We aren’t finished just yet, young adults are not the only ones who experience negative effects from excessive phone use. Children and teenagers are learning how to operate tablets at alarmingly young ages, with tablets being the usual toy of choice, but this is just the technological era we live in and there is nothing to worry about, right? Wrong. Children are offered many useful, age appropriate apps that can help with their basic knowledge skills however, as time progresses, allowing a child to be glued to their tablet can take away from learning how to socially interact with people. A recent study on pre-teens even found that tweens who spent five days at camp, media free, were able to understand emotions better than that of their peers who stayed home and did not attend camp. It was concluded that time away from from technology combined with real social interaction makes all the difference in recognizing social cues. It has also been found in A national survey by the Kaiser Family Foundation that children and teenagers spend an average of seven and a half hours a day using smartphones, computers, and other electronic screens. That being said, this could absolutely lead children to become confused on what is real and what is fictional. In an extreme case of being consumed by the internet, two 12 year old girls repeatedly stabbed their friend, resulting in serious injury, all to please a fictional internet character they believed to be real. Could this tragedy have been avoided if their parents spent more time monitoring their internet use?

So, is social media good for anything? It may seem a bit rash to make the claim that using social media as a distraction is a great way to recharge the brain and stay motivated, but blogger Janet Anthony stated just that as one of her reasons in her article titled “8 Proven Ways How To Use Social Media For Motivation.” Anthony believes this to be true and not only that but “distractions are good for motivations.” One could argue that inspirational pages and online support can surely improve one’s motivation to a certain degree; however, most motivational pages are based on false realities and there is such a lack of truth on social media, that you never know if the advice given on these pages is sincere/adequate. Not to mention, “persuading” others to use social media more is an evidently unnecessary job. Telling people to go on a nature walk, doing yoga, or relaxing with a book, are far better ways to recharge and do not involve any feelings of being inferior. My advice? Stay away from the screen when trying to get yourself together.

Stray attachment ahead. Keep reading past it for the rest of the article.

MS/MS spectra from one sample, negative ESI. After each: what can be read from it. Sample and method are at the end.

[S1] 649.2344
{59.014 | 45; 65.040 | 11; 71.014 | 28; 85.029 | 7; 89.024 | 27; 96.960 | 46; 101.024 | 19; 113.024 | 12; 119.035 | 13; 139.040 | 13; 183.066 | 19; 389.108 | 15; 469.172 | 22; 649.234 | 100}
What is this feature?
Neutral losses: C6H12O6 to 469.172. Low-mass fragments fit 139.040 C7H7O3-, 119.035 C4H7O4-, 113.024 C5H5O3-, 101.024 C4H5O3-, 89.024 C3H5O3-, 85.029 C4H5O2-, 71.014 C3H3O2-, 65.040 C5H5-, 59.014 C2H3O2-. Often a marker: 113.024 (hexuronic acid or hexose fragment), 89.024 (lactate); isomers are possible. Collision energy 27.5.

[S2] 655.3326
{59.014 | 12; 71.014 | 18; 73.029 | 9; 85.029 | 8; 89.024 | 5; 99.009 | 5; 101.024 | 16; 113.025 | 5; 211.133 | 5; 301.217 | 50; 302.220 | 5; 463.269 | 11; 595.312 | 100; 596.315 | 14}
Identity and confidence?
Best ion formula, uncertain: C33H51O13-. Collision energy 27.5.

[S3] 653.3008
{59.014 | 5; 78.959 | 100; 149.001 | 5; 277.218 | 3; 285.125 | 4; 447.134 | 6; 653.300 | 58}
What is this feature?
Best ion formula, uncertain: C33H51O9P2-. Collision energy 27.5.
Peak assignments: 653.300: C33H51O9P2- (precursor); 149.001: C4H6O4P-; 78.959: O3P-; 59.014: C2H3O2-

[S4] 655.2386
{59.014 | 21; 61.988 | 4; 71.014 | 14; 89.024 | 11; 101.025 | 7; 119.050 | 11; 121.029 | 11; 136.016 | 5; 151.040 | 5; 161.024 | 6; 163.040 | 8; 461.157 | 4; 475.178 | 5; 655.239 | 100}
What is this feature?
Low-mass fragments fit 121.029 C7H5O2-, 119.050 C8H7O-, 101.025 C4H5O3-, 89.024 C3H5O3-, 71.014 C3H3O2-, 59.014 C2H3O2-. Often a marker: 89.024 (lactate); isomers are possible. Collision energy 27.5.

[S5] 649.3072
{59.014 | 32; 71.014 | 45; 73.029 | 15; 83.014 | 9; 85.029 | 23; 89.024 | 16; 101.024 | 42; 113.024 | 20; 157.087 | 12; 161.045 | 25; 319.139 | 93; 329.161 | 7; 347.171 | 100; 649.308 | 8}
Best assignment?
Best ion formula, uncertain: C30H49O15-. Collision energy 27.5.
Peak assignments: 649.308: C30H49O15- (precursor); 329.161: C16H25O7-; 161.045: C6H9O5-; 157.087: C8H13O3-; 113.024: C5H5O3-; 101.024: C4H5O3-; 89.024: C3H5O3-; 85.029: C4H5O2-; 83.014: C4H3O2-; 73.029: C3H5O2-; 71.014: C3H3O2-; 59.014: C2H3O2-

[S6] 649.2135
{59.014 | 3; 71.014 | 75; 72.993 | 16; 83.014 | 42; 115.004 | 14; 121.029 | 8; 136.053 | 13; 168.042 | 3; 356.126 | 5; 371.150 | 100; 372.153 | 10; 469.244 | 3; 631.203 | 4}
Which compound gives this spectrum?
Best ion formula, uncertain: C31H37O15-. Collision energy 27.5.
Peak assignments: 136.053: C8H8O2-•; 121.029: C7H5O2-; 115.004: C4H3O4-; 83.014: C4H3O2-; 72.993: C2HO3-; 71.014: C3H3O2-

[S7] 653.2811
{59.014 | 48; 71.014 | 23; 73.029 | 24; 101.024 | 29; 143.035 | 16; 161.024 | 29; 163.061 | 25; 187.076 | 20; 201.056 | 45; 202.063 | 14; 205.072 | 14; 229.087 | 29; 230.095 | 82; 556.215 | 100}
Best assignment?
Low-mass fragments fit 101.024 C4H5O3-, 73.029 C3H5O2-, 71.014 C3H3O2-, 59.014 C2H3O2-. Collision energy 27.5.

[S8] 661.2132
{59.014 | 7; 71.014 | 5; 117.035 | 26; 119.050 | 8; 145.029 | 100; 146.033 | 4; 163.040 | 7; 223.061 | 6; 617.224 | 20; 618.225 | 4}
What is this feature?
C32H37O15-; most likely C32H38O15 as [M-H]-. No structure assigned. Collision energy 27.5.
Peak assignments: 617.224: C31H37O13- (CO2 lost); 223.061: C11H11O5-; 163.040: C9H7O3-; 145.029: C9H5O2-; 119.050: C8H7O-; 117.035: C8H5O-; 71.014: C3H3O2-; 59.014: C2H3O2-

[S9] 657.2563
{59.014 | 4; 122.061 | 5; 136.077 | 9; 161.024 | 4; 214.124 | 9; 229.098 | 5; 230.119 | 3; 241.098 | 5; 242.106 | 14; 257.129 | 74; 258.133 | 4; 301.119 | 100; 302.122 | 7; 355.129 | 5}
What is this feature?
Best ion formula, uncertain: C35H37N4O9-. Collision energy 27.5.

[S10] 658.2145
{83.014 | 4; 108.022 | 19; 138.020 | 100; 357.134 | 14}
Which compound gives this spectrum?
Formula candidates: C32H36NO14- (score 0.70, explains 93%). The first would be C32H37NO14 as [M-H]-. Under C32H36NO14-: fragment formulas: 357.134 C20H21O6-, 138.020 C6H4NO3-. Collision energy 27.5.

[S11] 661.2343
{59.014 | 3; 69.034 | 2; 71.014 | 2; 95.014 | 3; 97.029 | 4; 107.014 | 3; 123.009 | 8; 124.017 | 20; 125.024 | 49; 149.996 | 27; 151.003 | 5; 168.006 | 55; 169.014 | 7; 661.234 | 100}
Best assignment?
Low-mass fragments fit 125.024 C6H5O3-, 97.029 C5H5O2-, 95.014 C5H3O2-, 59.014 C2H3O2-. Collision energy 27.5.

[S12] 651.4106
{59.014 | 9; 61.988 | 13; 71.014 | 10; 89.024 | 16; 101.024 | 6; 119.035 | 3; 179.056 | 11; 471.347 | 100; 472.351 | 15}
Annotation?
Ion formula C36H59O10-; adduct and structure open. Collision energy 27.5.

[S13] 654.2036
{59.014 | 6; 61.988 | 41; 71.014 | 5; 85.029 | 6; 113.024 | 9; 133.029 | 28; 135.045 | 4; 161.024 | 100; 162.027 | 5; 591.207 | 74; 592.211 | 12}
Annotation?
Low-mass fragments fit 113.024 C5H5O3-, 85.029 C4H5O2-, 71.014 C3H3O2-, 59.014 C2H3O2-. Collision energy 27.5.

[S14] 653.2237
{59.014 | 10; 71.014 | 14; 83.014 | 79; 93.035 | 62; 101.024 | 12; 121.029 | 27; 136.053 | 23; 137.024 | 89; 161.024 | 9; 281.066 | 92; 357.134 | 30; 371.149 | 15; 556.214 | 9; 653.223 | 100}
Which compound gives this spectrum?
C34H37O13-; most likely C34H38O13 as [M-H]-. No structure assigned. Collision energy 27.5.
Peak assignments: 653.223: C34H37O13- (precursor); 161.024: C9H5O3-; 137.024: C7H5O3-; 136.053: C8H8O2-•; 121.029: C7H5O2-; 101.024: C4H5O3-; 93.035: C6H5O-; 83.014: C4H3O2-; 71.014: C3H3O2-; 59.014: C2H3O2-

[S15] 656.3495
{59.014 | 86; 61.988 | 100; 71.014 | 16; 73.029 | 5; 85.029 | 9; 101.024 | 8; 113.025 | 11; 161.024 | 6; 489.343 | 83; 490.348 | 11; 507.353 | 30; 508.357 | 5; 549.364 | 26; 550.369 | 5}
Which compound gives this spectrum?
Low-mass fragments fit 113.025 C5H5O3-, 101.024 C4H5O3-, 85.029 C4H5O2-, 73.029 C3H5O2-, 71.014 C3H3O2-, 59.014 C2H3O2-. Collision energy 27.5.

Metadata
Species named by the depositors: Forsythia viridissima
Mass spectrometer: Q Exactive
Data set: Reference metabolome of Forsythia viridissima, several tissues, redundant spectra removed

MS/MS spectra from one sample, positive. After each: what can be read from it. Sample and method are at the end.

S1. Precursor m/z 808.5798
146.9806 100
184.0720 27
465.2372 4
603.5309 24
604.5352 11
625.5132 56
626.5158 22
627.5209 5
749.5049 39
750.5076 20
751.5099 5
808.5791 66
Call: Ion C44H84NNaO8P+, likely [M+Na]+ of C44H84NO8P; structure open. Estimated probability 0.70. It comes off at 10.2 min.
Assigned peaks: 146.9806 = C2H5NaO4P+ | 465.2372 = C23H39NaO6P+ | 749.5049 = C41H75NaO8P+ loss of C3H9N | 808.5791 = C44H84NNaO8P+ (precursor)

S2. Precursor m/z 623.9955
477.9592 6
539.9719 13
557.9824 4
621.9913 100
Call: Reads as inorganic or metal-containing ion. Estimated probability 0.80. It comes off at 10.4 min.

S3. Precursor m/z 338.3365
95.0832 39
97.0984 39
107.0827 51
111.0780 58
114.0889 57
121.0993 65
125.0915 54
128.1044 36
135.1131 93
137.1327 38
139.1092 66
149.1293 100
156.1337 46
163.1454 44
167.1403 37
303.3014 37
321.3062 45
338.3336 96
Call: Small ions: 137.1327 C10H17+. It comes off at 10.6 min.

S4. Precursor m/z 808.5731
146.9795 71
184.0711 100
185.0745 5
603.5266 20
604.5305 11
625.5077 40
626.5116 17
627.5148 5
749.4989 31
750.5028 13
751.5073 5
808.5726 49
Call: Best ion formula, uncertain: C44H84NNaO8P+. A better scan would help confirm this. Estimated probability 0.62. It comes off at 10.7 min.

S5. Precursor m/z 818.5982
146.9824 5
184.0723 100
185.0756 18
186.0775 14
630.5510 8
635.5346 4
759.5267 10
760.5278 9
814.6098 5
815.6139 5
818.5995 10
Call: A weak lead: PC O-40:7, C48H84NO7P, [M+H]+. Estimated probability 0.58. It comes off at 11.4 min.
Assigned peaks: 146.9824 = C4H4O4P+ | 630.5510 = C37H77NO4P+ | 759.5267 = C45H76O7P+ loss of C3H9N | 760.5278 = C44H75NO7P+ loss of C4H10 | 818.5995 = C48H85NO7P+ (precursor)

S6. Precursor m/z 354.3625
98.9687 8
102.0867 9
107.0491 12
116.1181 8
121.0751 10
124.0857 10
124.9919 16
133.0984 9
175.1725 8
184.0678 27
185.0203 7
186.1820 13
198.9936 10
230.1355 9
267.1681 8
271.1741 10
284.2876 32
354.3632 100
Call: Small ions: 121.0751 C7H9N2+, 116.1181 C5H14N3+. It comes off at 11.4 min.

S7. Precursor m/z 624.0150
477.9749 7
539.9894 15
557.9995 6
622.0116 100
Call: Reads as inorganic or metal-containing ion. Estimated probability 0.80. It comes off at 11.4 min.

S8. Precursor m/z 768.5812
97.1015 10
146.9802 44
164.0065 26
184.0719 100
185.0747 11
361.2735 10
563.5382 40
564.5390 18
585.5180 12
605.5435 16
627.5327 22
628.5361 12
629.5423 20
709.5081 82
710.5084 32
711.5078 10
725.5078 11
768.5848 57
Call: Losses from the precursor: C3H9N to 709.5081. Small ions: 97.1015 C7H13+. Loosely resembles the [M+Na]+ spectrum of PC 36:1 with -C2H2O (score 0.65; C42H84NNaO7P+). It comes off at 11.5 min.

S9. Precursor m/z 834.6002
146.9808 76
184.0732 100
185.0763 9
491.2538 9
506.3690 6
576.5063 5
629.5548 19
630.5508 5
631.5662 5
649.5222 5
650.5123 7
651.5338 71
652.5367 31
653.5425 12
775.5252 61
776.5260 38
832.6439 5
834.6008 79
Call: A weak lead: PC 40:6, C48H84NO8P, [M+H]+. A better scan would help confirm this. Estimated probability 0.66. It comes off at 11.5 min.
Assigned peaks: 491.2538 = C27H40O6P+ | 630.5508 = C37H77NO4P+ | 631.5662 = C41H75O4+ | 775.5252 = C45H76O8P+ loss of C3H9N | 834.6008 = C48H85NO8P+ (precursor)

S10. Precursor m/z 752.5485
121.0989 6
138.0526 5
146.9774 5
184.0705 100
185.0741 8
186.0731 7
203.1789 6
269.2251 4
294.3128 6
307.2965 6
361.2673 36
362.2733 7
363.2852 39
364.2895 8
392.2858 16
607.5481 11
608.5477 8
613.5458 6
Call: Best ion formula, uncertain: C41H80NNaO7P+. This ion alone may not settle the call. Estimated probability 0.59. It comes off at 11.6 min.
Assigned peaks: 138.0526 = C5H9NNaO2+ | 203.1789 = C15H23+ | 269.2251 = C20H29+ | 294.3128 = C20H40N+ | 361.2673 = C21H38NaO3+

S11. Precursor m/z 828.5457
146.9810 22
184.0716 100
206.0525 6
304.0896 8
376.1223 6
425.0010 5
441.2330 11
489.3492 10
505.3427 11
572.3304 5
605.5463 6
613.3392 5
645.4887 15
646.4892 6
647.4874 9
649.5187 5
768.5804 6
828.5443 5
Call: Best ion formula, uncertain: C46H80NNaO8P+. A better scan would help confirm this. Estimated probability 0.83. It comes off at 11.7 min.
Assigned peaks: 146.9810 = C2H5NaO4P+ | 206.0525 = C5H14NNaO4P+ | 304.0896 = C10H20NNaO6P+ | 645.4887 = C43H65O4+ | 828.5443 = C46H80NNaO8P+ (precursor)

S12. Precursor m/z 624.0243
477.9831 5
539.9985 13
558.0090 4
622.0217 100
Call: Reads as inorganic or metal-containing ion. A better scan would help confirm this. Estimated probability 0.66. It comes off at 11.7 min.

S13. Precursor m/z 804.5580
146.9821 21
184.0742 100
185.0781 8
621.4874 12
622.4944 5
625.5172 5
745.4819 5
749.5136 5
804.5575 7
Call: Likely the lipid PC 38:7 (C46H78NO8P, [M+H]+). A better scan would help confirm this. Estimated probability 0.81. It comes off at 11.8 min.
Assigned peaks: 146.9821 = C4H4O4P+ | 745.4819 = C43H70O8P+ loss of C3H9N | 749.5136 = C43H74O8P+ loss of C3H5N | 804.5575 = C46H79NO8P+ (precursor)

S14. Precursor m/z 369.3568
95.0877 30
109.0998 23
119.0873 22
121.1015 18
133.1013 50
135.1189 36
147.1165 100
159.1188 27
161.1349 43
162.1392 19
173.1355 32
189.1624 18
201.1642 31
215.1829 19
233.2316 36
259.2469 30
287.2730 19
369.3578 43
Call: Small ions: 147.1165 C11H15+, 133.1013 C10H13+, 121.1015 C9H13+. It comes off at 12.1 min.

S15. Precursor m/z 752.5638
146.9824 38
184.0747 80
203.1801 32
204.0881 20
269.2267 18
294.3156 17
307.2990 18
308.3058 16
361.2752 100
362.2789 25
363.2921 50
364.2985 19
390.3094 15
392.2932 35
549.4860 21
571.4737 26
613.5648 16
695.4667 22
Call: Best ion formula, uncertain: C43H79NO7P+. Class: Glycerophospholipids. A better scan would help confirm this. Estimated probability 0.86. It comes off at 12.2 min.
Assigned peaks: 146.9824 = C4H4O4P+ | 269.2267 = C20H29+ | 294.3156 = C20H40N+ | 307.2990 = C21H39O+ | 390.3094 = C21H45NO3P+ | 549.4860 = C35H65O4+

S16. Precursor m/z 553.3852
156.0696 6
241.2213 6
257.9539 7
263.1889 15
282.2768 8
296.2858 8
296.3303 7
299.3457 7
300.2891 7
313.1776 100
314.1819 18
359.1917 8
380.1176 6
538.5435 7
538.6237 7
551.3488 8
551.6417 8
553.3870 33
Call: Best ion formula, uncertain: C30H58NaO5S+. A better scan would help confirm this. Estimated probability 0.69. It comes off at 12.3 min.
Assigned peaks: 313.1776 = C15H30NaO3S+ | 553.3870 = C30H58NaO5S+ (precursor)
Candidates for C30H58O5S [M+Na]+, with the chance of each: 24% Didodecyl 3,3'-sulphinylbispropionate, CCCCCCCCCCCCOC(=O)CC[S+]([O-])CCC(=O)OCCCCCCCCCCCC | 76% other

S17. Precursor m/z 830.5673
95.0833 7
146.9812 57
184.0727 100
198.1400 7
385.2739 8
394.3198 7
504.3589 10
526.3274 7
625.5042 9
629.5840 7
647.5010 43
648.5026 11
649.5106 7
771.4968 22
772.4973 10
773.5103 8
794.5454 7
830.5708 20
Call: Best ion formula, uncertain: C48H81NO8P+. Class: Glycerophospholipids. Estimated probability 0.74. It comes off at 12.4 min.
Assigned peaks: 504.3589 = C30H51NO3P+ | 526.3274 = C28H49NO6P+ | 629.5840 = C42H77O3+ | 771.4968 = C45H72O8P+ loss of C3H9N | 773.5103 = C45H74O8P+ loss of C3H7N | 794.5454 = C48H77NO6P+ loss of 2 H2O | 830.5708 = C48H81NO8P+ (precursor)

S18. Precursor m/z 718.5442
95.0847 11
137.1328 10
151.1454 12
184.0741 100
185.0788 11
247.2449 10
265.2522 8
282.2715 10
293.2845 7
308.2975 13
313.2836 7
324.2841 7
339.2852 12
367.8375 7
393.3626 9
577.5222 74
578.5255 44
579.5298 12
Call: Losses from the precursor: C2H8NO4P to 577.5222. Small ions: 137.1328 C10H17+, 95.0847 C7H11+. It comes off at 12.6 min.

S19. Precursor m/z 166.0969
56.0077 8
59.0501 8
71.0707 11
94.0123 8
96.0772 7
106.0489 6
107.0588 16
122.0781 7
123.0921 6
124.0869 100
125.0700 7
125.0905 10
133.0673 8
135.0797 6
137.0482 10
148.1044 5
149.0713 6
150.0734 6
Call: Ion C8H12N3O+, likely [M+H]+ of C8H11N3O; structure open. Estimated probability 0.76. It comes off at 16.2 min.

Advertisements online are now more efficient and client focused than ever thanks to the progression of AI. Shopping is now as easy as a click of a button, the advertisement already shows you the exact item you want, based on your like and internet searches. However, in result of this, mass consumerism is definitely “trending now,” since humans feel the constant need to improve themselves and be kept up to date with the latest trends.

In conclusion, social media, along with the excess use of our phones has all the potential to decline one’s mental health, become a dangerous distraction, and affect children’s social development  To be rational, we all use our phones and most of us have at least one form of social media that we enjoy checking; and that doesn’t have to be a bad thing. It has its benefits, and although a lot of these benefits have consequences when used in excess, that can all be avoided. Safe posting!

 

References

Jantz, George L. “6 Signs That You’re Addicted To Something.” Psychology Today, Sussex Publishers, 5 Nov. 2014, www.psychologytoday.com/.

“Texting & Driving .” DMV.ORG, DMV, www.dmv.org/distracted-driving/texting-and-driving.php.

Teen Safe. “10 Shocking Texting and Driving Death Statistics.” TeenSafe, 31 May 2018, www.teensafe.com/blog/10-shocking-texting-and-driving-death-statistics/.

Said, Uptin. “Social Media Making Millennials Less Social: Study.” CNBC, CNBC, 17 Oct. 2015, www.cnbc.com/2015/10/15/social-media-making-millennials-less-social-study.html.

Newman, Tim. “Unlocking the Personality of a Social Media Addict.” Medical News Today, MediLexicon International, 17 Mar. 2018, www.medicalnewstoday.com/articles/321240.php.

“The Negative Impacts of Social Media Addiction.” Castle Craig Hospital, Castle Craig Hospital , 2018, castlecraig.co.uk/.

Vaghefi, Isaac. “A Combination of Personality Traits Might Make You More Addicted to Social Networks.” EurekAlert!, AAAS, 12 Mar. 2018, eurekalert.com/.

Anthony, Janet. “8 Proven Ways How To Use Social Media for Motivation.” The Next Scoop, The Next Scoop, 2018, thenextscoop.com/social-media-for-motivation/.